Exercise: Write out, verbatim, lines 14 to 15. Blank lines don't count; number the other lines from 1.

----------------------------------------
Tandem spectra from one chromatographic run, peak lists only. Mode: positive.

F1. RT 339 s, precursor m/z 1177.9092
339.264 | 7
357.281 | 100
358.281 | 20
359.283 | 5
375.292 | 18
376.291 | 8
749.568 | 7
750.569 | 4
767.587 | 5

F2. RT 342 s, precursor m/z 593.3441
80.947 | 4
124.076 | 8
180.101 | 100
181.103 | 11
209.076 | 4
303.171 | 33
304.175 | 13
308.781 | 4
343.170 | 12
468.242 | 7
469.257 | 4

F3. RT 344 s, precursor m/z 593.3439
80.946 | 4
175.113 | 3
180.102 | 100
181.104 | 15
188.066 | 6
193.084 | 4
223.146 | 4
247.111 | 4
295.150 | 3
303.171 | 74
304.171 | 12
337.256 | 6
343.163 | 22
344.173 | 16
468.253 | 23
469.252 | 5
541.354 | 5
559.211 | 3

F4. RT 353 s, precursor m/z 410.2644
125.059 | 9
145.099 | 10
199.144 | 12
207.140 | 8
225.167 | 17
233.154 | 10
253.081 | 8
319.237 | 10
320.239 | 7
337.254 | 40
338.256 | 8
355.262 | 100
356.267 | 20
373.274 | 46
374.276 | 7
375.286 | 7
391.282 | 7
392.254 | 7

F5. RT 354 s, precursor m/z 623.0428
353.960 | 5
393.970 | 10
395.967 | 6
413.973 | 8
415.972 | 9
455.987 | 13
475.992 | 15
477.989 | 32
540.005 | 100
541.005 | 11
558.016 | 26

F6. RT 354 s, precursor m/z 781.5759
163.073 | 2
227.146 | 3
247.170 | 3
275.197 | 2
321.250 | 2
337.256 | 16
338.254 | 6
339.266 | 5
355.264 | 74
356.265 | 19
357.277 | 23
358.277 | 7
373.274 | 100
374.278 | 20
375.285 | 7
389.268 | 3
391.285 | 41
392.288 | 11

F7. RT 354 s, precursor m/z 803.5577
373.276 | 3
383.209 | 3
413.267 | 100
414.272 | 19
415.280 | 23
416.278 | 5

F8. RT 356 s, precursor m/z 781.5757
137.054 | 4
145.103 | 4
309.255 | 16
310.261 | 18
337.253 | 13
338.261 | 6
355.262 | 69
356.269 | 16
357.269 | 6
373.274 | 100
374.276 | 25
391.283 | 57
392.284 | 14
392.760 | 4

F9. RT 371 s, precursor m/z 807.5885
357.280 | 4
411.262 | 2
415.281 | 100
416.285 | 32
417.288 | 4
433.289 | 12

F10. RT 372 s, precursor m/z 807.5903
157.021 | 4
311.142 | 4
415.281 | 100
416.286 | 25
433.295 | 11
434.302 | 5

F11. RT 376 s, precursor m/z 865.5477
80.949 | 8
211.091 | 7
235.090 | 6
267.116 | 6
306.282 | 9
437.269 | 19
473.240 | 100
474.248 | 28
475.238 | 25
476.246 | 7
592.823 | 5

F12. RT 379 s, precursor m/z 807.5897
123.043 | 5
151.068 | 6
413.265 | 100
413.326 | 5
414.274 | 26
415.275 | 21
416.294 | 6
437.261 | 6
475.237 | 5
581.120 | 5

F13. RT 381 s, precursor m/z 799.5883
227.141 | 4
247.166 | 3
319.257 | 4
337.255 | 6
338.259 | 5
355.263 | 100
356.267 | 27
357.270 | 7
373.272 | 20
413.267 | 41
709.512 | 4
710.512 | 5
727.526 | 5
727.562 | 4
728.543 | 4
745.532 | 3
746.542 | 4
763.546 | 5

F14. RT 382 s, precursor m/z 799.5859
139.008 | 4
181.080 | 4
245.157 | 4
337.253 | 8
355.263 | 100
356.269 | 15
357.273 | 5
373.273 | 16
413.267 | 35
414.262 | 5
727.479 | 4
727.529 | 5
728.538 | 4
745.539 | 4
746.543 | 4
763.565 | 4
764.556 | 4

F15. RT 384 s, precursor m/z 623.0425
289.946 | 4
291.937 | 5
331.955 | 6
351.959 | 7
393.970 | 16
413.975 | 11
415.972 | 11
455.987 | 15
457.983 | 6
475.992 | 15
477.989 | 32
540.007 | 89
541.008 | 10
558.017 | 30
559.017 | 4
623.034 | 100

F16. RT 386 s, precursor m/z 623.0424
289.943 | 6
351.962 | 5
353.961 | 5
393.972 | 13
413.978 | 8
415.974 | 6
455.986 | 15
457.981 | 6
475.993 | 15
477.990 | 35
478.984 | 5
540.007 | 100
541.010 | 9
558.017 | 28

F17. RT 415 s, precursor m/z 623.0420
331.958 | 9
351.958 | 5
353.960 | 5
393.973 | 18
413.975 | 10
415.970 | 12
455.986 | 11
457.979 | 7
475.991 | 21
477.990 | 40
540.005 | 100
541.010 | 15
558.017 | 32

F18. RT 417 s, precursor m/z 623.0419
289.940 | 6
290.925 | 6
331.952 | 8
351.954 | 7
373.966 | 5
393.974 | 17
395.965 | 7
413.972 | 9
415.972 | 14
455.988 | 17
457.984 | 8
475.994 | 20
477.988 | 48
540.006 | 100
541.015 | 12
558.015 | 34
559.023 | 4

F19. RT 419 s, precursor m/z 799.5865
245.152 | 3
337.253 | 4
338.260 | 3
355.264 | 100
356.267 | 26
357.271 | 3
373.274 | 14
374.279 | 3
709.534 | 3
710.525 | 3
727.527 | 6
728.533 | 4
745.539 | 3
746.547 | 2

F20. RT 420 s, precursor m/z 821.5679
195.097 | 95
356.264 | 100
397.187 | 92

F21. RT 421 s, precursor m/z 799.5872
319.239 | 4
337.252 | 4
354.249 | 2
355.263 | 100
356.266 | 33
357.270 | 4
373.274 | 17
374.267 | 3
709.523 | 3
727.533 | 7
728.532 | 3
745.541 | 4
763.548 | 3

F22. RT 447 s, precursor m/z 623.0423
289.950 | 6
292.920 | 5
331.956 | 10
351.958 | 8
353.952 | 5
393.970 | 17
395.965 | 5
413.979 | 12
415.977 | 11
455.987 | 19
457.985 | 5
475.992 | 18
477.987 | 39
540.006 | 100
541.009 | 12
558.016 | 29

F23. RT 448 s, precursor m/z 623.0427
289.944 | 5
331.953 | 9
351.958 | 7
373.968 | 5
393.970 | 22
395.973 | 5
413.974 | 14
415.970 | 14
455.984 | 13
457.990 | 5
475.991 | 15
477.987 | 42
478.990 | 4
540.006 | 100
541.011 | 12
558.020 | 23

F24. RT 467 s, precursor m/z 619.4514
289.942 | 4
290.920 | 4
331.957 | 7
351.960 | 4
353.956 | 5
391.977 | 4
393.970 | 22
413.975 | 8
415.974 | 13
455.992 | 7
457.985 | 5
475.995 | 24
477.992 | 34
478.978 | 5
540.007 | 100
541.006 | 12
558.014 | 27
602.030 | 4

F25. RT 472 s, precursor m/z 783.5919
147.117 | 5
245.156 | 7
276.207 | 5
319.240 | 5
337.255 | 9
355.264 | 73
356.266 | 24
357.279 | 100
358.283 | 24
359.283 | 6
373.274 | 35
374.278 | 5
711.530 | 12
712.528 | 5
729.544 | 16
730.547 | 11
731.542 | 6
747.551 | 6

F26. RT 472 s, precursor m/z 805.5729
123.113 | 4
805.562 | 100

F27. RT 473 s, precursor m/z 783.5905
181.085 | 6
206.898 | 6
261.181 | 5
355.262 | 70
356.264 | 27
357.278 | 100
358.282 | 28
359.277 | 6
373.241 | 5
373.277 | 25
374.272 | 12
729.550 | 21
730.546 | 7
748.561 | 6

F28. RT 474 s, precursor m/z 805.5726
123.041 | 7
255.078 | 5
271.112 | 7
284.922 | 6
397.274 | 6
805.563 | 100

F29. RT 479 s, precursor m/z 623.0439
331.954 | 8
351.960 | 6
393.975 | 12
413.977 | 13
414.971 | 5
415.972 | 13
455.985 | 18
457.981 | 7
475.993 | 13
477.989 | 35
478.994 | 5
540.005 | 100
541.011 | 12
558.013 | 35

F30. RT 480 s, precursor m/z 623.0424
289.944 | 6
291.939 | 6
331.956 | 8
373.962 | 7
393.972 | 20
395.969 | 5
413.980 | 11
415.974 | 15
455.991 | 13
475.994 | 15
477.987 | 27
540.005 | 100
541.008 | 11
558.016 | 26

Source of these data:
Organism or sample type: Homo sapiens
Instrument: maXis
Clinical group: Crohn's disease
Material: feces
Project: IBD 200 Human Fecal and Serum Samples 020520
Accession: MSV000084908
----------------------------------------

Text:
124.076 | 8
180.101 | 100